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Hennepin County Sheriff Rich Stanek sure sounds like he’s going to run for governor

A speech Stanek gave at the Republican Party of Minnesota’s state convention last month seemed calibrated to indicate his interest in running for the state’s top job in 2018.

Hennepin County Sheriff Rich Stanek: "Whatever I choose to do, I am going work really hard at it."
MinnPost photo by Briana Bierschbach

Hennepin County Sheriff Rich Stanek rebuffs any suggestion — and there have been many — that he’s interested in running for governor. “I love what I do,” he says.

What he does is run a department that has a very large footprint. With a $100 million budget, the Hennepin County Sheriff’s Department answers 700,000 911 emergency calls annually; runs a full-service crime lab; manages the county’s jail system; issues 30,000 warrants a year; and assists metro-area police departments.    

At the end of this month, he will play a big role in Minneapolis’ hosting of the annual meeting of the National Sheriffs Association, a convention prize that the city had to procure seven years in advance. Stanek will be more than just the host, though. As a leader in the organization, he has helped shape federal policy on public safety, including gun control, which he’s discussed with President Barack Obama.

He has a full plate.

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And yet. A speech Stanek gave at the Republican Party of Minnesota’s state convention last month certainly seemed calibrated to indicate his interest in something more. As an endorsed Republican, Stanek reminded the group that he won re-election in 2014 with 69 percent of the vote. “I win in Erik Paulsen’s district,” he said. “I win in Keith Ellison’s district.”

During the speech, he described a conversation with Obama in which he defended Second Amendment rights — and then asked the crowd not to boo at the mention of Obama’s name.

He said he chooses to run for sheriff as a Republican, even though a partisan preference is not required. Yet he chided the party’s litmus tests. “Get rid of the party test and the ‘not conservative enough’ message,” he said.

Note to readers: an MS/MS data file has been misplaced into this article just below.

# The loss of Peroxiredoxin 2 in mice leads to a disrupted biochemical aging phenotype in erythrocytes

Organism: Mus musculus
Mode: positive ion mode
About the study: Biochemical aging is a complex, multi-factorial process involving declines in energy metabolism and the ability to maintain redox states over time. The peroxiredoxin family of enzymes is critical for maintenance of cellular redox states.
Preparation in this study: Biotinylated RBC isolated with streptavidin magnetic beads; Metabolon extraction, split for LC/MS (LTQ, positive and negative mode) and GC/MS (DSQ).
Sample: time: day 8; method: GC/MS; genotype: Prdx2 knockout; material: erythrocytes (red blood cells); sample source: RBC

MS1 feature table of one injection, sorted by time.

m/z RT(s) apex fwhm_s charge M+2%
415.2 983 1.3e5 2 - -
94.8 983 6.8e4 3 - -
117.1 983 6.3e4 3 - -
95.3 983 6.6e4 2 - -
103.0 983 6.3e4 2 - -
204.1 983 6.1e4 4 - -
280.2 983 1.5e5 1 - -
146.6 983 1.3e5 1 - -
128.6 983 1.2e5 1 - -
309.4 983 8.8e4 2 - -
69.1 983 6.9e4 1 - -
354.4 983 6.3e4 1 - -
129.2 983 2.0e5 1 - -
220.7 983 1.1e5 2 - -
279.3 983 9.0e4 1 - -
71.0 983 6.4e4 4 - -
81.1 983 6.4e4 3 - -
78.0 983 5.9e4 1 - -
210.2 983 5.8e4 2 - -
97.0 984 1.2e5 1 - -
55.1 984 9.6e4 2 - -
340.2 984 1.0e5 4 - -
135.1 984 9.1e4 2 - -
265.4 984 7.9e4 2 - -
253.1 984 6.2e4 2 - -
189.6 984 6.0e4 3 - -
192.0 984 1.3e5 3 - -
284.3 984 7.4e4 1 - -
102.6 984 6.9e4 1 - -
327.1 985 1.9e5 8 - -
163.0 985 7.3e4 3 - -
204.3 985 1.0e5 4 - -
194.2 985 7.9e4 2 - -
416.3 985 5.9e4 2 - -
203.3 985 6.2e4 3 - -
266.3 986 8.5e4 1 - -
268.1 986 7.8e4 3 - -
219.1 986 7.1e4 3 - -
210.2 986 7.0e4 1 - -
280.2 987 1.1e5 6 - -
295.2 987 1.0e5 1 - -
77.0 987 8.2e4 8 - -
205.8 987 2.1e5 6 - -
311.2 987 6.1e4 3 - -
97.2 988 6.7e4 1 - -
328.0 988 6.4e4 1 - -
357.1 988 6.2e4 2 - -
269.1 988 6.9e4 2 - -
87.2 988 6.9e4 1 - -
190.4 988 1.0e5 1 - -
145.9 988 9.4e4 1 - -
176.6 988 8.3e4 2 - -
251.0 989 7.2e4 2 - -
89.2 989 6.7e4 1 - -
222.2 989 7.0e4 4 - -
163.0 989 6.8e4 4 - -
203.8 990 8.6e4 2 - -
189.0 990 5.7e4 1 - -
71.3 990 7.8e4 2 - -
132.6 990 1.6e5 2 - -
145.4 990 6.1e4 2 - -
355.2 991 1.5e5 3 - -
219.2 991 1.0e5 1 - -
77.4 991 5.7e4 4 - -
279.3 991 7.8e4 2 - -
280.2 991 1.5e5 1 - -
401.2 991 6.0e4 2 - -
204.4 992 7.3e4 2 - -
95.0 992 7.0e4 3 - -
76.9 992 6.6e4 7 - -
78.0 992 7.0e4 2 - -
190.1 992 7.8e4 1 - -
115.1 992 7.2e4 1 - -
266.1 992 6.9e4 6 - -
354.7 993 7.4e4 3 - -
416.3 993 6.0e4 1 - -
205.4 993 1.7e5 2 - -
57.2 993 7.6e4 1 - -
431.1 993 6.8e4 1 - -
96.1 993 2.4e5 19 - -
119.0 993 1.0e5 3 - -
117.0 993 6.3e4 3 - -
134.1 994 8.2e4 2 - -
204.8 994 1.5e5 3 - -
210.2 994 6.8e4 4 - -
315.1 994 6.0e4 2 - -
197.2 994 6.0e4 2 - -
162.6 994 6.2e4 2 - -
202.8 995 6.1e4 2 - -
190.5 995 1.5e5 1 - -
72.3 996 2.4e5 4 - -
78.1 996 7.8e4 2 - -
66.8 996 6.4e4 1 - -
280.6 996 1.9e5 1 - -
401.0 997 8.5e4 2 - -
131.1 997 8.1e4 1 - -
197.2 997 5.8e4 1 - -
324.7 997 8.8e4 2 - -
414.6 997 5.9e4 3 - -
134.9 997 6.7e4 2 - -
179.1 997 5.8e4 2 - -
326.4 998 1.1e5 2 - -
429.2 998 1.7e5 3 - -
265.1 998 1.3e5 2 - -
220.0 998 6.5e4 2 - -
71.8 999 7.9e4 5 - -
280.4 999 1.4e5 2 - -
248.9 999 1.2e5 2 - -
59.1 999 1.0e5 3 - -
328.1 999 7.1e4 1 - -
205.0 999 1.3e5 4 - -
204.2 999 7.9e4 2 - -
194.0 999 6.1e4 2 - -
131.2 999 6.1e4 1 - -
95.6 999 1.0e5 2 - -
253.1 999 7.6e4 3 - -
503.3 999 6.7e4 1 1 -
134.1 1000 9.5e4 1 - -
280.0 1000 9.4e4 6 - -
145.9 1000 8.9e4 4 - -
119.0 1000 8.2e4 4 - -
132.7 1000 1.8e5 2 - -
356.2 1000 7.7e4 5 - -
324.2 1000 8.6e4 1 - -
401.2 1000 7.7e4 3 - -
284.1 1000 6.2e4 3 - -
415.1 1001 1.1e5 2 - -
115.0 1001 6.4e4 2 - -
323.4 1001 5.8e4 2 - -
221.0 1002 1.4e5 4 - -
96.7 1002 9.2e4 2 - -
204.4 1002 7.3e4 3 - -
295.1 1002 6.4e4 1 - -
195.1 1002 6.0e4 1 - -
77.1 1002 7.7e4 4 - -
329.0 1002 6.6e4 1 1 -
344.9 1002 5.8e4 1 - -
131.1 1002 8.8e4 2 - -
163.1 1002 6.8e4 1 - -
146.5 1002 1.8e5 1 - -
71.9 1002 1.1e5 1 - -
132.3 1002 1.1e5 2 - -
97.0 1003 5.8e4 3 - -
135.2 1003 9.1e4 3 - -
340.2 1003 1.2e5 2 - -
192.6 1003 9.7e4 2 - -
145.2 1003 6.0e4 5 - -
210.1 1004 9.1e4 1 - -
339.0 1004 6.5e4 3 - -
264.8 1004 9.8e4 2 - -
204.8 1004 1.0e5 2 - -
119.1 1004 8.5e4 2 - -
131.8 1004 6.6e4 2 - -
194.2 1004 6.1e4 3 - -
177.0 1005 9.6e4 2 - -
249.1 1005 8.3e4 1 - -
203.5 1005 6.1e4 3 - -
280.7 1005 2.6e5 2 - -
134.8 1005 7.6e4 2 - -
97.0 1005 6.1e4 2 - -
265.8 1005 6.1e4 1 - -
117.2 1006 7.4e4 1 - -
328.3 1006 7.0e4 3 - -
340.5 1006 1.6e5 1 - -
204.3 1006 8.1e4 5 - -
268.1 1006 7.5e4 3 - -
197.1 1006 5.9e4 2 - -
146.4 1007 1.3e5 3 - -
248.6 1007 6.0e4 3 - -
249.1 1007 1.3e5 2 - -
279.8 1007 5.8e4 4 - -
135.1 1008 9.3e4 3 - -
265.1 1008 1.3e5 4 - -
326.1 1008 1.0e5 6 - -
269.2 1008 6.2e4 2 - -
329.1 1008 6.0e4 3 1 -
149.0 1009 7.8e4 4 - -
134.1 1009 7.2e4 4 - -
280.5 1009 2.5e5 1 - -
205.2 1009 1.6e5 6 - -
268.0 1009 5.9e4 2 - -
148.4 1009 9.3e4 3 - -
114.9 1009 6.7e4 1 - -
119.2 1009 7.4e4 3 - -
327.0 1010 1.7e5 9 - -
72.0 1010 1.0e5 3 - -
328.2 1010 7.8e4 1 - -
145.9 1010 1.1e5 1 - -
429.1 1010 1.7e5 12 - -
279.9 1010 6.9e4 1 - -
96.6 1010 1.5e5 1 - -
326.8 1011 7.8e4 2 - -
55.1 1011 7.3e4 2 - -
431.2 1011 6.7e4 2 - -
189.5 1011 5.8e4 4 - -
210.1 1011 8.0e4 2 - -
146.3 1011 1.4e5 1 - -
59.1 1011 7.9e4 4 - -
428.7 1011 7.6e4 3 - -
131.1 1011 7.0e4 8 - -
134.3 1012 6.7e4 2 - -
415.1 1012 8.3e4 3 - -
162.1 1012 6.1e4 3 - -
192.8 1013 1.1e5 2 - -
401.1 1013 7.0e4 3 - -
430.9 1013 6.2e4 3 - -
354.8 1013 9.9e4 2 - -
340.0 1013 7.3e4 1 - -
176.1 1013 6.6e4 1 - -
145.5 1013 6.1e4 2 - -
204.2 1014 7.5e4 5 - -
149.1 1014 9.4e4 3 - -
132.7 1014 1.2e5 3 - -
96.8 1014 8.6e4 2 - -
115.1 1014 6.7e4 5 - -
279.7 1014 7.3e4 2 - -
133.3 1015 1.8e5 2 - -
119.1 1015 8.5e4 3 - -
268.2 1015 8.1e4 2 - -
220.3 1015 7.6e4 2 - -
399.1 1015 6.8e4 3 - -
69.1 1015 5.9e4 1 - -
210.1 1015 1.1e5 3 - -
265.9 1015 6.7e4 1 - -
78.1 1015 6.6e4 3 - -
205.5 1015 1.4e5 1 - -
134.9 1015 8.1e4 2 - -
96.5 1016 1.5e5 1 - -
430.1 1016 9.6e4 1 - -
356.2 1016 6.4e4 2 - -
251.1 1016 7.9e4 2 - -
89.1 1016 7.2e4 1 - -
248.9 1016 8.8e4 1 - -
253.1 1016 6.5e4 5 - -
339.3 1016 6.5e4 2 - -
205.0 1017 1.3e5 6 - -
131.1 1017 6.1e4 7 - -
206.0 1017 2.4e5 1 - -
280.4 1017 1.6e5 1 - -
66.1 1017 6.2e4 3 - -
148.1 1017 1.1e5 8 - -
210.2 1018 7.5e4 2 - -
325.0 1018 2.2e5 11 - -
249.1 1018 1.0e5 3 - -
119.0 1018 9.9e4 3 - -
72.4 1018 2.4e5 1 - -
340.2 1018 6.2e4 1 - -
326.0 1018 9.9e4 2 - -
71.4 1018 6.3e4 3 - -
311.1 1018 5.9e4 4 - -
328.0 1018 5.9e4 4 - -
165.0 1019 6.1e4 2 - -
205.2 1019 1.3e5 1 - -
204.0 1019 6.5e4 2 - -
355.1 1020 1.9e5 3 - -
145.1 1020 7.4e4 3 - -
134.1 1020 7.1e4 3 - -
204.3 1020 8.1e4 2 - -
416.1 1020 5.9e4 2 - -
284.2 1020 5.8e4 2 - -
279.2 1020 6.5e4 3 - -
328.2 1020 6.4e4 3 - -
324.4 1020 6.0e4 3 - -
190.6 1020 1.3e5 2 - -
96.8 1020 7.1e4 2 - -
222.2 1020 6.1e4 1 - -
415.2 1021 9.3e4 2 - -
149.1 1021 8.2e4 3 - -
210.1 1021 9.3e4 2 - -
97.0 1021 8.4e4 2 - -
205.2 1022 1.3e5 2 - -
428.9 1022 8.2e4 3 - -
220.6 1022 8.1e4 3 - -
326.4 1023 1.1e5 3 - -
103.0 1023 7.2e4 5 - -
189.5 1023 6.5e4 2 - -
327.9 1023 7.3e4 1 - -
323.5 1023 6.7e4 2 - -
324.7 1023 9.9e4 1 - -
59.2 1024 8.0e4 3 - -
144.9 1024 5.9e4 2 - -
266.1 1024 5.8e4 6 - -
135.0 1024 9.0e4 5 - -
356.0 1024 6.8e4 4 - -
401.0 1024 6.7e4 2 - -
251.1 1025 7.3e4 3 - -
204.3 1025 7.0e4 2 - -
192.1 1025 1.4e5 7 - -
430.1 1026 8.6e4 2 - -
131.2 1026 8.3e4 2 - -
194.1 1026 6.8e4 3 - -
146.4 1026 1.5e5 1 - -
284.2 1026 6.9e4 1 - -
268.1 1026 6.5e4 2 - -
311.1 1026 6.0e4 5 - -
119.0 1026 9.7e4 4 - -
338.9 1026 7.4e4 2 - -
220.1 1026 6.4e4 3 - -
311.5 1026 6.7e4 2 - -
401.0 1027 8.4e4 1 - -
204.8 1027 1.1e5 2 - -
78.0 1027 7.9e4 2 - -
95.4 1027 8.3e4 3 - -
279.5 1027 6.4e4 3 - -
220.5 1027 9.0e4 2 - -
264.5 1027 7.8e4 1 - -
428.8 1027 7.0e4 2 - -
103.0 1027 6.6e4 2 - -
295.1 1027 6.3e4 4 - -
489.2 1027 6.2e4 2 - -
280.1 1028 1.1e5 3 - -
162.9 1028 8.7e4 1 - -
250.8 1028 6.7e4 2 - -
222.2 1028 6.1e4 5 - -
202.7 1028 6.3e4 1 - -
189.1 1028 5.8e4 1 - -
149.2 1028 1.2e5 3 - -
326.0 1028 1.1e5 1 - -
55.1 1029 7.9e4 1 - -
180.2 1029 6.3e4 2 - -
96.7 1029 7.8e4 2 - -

In a recent interview with MinnPost, he elaborated on all that and more: 

MinnPost: Crime has dropped in the almost 10 years you’ve been sheriff, but it’s ticking back up. Why?

Rich Stanek: Some of it is an erosion of respect across the community. If people don’t respect their friends and where they live, you’ve got a problem on your hands. Crime is less, but it is more violent than every before. Much of it is the uptick in shootings in the inner cities. But it happens all over the county. 

MinnPost: So why not more gun control? 

RS: Everyone wants to tie the two — that gun control reduces gun violence. I’ve never seen any evidence that that is true. We have 33,000 people who have conceal and carry permits [in Hennepin County] and very few violations. But we have removed [thousands of] illegal guns used by robbers, rapists, and everybody in between. They were used in crimes. They steal them out of people’s homes, offices. These are the targets of the Violent Offender Task force, a multi-agency operation led by the sheriff’s office. They are really good at what they do. Really good. I credit them for the huge reduction of crime.

MinnPost: But what about north Minneapolis? If you were setting the policy for the Minneapolis Police Department — where you were once an officer — what would you change?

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RS: I think the department could do a better job leveraging resources. They do it, but not to the greatest degree. There are 2,500 police officers that work across Hennepin County. I would leverage these. We have a very decentralized county in terms of law enforcement.

MP: What do you think Black Lives Matter has accomplished?

RS: People are still forming their opinions. It’s a coalition of smaller groups. Law enforcement is still trying to figure it out. With BLM, we are never quite sure who is going to show up. Nonetheless, they have a message. They have passion.  

MP: You seemed to be urging Republican activists to develop this kind of open attitude. Why?

RS: The vast majority of people are hard working and come in different ethnicities, races and religious beliefs. I don’t want a test that keeps people out. I want something that brings people together. 

MP:  With statements like this, are you surprised there’s speculation you will be a candidate for governor?  

RS: I think people crave leadership. When people see me at a Rotary meeting at 7:30 in the morning and a City Council at 7:30 at night or they see me on an interview, they tell me,  ‘You’re tireless, when you speak you convey a sense of confidence and reassurance like no other.’ But then I have 30-plus years of experience doing this.

MP: So, any thoughts about moving on? 

RS: Everybody looks for a candidate, but I love what I do. I’ve been to the White House, worked with Homeland security, worked with [DFL Senators] Klobuchar and Franken. I’m a pragmatist, a realist, I always look to the future. Whatever I choose to do, I am going to work really hard at it.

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MP: Do you think you could handle the biggest job in the state – being governor?

RS: Yeah, I can.